Lakes of the North Santiam Hwy.

Detroit Ranger District (US Highway 22)

The Leave No Trace Seven Principles

The Leave No Trace Seven Principles are the bedrock of the Leave No Trace program. They provide guidance to enjoy our natural world in a sustainable way that avoids human-created impacts. The principles have been adapted so they can be applied in your backyard or your backcountry.

Note: click any of the headers below for a much deeper explanation on each principle.

Plan Ahead and Prepare

  • Know the regulations and special concerns for the area you'll visit.
  • Prepare for extreme weather, hazards, and emergencies.
  • Schedule your trip to avoid times of high use.
  • Visit in small groups when possible. Consider splitting larger groups into smaller groups.
  • Repackage food to minimize waste.
  • Use a map and compass to eliminate the use of marking paint, rock cairns or flagging. 

Travel and Camp on Durable Surfaces

  • Durable surfaces include established trails and campsites, rock, gravel, dry grasses or snow.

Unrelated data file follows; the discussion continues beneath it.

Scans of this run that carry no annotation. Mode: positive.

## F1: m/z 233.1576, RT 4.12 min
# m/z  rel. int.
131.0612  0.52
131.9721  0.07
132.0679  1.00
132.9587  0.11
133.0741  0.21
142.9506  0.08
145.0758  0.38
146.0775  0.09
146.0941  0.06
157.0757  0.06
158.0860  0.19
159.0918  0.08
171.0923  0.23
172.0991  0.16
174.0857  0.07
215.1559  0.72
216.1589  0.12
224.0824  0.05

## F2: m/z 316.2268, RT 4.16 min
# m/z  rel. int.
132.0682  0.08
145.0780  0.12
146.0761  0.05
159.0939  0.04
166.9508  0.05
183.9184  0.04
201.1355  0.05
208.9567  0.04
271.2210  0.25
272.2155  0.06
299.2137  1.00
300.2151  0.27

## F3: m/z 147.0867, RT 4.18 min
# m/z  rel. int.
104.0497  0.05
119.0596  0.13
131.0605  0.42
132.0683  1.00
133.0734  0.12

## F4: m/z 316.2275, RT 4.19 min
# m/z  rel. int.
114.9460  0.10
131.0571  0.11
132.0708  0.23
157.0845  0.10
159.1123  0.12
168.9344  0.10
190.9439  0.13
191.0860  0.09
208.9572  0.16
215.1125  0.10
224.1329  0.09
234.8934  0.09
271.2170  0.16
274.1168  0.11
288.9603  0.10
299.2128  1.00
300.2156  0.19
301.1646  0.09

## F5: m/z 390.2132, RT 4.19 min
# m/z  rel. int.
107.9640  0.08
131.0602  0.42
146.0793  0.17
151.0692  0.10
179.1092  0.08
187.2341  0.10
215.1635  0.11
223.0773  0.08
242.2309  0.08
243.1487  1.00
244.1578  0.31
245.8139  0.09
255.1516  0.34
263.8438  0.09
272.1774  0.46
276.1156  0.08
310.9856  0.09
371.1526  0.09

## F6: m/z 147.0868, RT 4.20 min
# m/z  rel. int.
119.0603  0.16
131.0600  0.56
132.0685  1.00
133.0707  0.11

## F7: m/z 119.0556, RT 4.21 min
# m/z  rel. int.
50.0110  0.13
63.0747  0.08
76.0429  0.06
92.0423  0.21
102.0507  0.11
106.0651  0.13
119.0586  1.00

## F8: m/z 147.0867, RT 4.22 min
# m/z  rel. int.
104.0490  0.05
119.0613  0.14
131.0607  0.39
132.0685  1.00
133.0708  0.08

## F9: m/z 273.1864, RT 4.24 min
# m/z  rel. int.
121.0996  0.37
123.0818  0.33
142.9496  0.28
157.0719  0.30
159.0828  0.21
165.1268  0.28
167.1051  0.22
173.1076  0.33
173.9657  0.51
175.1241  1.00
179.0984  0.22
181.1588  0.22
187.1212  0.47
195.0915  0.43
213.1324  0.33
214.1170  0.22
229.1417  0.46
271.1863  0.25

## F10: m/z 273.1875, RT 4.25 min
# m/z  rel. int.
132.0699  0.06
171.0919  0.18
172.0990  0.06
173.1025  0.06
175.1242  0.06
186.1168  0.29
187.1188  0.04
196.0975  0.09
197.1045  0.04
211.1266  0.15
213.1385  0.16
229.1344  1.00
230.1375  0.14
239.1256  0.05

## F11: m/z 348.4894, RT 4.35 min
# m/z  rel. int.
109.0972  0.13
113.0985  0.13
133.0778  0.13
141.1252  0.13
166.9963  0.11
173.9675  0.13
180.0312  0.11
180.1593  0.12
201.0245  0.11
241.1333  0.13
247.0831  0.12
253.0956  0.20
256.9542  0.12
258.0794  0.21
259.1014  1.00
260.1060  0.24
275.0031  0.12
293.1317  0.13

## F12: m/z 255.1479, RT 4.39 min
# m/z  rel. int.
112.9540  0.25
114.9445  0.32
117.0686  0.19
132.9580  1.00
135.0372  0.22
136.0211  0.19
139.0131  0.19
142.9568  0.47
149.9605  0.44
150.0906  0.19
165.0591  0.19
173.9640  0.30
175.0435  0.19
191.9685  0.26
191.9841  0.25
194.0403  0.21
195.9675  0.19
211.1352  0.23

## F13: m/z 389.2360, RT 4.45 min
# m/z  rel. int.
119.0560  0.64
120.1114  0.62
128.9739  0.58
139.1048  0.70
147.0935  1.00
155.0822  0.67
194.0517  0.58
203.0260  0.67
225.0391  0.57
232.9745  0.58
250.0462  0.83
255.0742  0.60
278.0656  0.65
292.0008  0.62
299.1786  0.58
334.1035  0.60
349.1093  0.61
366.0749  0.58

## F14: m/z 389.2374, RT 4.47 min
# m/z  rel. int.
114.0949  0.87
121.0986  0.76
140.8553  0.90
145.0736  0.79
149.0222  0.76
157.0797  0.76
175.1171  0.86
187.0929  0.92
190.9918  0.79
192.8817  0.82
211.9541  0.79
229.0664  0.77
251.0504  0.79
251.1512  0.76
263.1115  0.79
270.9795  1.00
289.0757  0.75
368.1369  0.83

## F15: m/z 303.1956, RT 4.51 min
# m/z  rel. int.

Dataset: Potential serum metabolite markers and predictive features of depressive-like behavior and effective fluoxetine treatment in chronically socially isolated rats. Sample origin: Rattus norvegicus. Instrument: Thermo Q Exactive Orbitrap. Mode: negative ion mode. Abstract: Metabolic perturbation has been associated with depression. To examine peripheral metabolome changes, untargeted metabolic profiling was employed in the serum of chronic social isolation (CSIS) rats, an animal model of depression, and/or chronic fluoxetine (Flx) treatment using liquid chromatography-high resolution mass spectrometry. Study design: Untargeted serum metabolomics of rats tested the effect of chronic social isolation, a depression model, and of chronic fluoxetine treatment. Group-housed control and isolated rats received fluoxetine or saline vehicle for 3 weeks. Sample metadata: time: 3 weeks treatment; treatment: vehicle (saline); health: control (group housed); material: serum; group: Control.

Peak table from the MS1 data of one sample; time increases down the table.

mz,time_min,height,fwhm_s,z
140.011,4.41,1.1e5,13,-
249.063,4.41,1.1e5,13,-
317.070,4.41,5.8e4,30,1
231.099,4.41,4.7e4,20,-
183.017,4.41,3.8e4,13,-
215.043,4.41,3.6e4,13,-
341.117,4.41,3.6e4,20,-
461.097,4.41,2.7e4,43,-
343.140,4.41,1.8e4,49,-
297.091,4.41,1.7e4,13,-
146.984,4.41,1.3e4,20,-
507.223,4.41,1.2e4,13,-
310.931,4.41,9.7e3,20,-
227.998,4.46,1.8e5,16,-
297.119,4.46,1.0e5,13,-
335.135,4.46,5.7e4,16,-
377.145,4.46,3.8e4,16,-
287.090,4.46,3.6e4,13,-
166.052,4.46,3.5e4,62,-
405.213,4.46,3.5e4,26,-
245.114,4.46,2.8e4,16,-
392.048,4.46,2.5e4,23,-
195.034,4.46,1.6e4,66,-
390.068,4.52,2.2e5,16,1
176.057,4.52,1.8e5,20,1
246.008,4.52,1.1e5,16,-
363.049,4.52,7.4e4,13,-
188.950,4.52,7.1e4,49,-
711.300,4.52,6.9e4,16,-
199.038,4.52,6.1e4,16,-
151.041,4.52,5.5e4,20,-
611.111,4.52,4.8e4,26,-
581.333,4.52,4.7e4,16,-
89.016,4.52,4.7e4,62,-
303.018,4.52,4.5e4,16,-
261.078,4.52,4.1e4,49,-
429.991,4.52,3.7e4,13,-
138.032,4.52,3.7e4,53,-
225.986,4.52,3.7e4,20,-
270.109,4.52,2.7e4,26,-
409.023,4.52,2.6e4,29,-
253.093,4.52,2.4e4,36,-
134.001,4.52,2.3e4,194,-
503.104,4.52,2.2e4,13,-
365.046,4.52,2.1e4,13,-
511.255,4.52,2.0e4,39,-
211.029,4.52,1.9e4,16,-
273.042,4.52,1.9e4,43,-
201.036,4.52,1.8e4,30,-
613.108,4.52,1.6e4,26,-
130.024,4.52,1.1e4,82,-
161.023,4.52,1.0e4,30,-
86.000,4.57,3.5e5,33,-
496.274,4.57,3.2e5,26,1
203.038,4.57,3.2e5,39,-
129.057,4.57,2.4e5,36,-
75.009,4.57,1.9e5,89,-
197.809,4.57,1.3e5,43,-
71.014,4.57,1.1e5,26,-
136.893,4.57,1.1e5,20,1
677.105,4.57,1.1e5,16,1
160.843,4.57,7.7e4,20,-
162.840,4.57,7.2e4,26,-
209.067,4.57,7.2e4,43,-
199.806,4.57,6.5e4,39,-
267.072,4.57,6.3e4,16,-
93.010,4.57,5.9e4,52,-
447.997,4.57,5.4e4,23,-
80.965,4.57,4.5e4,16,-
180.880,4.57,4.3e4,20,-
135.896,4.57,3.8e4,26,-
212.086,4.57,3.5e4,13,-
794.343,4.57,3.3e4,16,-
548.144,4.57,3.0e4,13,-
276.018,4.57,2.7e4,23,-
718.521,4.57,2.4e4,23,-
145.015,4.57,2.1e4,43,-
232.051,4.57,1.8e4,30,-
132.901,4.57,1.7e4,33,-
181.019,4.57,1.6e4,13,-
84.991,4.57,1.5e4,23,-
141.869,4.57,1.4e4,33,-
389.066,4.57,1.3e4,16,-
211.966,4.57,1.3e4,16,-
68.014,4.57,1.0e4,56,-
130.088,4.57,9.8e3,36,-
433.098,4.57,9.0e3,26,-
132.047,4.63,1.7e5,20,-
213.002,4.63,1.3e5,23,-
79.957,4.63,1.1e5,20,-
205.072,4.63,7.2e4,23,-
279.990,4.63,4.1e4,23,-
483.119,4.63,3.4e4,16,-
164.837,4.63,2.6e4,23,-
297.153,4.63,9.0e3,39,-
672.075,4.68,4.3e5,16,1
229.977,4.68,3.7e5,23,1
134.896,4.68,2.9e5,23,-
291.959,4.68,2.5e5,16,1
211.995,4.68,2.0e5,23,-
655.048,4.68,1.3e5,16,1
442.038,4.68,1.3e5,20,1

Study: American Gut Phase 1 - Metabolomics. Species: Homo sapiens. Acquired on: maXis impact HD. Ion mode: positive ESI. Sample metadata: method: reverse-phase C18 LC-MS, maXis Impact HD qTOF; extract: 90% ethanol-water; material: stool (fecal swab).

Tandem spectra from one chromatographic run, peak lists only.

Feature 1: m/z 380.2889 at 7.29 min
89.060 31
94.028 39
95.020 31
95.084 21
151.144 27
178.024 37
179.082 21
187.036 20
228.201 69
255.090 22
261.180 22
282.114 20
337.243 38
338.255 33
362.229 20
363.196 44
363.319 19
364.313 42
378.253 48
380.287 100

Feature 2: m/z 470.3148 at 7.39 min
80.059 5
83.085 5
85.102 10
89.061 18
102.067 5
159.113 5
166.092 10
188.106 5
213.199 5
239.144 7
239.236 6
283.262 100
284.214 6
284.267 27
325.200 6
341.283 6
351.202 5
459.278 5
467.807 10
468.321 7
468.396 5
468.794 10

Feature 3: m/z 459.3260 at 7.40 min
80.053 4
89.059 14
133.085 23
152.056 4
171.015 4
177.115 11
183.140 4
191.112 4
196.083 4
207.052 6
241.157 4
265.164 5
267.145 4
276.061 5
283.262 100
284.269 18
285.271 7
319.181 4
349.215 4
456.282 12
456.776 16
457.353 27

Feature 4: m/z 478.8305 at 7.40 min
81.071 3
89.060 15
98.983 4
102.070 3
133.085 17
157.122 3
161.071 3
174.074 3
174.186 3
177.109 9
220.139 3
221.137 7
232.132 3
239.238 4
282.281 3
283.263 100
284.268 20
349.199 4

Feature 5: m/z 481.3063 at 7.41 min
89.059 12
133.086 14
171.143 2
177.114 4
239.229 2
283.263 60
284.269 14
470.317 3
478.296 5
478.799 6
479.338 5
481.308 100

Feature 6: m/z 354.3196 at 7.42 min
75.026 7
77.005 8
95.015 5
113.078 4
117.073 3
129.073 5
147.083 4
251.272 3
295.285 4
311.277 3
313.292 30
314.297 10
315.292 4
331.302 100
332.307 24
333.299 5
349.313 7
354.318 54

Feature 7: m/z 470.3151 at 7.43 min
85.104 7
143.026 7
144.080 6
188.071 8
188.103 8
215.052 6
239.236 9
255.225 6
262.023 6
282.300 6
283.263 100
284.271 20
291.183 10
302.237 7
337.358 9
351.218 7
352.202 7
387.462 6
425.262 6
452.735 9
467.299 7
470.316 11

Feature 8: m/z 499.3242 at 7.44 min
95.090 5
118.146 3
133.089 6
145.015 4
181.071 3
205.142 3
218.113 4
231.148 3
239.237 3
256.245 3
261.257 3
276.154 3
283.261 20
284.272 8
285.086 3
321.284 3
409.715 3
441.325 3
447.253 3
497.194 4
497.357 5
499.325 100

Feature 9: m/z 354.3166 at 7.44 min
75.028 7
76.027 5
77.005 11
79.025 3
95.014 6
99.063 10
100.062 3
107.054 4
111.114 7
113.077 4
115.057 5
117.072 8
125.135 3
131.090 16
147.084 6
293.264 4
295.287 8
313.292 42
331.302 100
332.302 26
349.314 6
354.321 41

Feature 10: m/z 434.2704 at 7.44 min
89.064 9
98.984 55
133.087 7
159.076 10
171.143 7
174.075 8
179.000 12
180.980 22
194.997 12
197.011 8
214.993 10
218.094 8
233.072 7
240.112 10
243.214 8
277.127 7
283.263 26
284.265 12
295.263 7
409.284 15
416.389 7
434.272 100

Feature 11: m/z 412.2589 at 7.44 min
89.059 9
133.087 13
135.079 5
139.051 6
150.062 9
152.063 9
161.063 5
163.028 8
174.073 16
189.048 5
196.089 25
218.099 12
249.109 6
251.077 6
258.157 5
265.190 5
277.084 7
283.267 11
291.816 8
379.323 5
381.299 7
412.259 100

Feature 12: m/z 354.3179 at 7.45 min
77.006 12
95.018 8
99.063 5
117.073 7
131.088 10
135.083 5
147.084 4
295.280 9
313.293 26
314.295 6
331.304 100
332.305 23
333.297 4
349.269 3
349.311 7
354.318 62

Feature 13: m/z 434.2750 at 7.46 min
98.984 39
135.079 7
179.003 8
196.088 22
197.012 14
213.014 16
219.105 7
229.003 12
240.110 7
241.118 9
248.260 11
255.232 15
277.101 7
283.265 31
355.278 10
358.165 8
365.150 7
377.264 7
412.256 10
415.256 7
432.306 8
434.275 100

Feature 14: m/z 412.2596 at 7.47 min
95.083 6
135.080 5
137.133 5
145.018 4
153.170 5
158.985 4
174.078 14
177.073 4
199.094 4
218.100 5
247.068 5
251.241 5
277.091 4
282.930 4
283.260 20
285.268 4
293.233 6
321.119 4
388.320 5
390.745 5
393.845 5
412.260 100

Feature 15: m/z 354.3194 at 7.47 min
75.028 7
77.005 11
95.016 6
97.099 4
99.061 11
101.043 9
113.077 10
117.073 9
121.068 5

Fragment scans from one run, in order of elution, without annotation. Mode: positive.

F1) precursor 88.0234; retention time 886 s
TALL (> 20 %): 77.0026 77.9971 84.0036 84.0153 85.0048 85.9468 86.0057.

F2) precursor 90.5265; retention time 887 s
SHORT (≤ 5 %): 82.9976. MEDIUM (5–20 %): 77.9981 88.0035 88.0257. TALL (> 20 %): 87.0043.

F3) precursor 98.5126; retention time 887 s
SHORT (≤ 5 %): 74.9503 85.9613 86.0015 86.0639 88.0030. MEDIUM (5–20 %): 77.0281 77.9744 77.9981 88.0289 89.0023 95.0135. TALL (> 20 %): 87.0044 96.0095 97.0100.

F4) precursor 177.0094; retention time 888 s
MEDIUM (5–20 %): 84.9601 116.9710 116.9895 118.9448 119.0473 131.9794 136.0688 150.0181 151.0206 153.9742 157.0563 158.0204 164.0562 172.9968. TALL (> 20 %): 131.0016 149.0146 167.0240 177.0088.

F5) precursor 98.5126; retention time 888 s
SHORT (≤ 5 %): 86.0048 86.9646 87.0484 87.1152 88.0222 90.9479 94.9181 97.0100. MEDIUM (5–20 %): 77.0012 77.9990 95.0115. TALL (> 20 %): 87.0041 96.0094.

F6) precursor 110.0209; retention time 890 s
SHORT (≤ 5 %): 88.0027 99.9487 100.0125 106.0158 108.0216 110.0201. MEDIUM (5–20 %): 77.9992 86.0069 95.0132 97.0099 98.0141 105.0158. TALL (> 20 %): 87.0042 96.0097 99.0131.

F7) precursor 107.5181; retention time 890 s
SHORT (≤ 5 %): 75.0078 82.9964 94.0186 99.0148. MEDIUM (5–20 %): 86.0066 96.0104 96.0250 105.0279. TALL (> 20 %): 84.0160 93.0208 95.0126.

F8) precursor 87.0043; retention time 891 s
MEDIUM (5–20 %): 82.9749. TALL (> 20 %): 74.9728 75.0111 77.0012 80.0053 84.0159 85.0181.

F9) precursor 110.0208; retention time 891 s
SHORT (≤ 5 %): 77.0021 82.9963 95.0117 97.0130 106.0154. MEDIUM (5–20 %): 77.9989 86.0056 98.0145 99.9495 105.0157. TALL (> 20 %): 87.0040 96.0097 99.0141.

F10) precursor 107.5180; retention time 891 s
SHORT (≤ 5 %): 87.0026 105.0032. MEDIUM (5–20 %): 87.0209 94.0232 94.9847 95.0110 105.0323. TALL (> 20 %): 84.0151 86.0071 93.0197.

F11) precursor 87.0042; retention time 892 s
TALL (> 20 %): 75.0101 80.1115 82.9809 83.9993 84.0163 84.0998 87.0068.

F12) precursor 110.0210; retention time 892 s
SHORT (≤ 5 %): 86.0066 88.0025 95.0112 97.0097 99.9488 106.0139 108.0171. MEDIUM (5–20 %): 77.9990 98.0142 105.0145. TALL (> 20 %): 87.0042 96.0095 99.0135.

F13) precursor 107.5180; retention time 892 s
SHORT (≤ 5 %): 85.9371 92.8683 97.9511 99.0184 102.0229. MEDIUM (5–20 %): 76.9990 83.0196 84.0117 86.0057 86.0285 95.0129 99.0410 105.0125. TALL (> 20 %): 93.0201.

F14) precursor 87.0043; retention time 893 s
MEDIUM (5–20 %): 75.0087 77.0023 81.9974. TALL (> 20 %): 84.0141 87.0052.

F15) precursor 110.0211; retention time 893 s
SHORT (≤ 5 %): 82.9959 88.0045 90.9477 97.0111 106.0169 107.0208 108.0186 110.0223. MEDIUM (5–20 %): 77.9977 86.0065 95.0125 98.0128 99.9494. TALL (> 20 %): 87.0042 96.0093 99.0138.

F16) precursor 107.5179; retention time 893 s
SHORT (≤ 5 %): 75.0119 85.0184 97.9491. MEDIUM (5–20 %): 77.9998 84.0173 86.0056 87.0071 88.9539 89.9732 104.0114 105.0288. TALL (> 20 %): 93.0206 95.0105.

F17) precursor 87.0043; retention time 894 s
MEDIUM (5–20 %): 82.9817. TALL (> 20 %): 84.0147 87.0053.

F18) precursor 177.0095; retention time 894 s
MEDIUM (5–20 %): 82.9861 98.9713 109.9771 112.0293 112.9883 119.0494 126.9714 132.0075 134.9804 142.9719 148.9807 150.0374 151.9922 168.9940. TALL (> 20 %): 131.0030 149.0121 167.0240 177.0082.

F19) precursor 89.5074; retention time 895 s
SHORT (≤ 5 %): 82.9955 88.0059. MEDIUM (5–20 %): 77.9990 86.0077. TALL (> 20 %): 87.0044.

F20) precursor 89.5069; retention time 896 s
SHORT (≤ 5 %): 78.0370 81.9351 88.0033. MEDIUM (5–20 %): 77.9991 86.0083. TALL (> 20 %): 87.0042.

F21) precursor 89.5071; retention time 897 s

• Protect riparian areas by camping at least 200 feet from lakes and streams.
  • Good campsites are found, not made. Altering a site is not necessary.
    • In popular areas:
      • Concentrate use on existing trails and campsites.
      • Walk single file in the middle of the trail, even when wet or muddy.
      • Keep campsites small. Focus activity in areas where vegetation is absent.
      • In pristine areas:
      • Disperse use to prevent the creation of campsites and trails.
      • Avoid places where impacts are just beginning. 

Dispose of Waste Properly

  • Pack it in, pack it out. Inspect your campsite and rest areas for trash or spilled foods. Pack out all trash, leftover food and litter.
  • Deposit solid human waste in catholes dug 6 to 8 inches deep, at least 200 feet from water, camp and trails. Cover and disguise the cathole when finished.
  • Pack out toilet paper and hygiene products.
  • To wash yourself or your dishes, carry water 200 feet away from streams or lakes and use small amounts of biodegradable soap. Scatter strained dishwater. 

Leave What You Find

  • Preserve the past: examine, but do not touch cultural or historic structures and artifacts.
  • Leave rocks, plants and other natural objects as you find them.
  • Avoid introducing or transporting non-native species.
  • Do not build structures, furniture, or dig trenches. 

Minimize Campfire Impacts

  • Campfires can cause lasting impacts to the environment. Use a lightweight stove for cooking and enjoy a candle lantern for light.
  • Where fires are permitted, use established fire rings, fire pans, or mound fires.
  • Keep fires small. Only use sticks from the ground that can be broken by hand.
  • Burn all wood and coals to ash, put out campfires completely, then scatter cool ashes. 

Respect Wildlife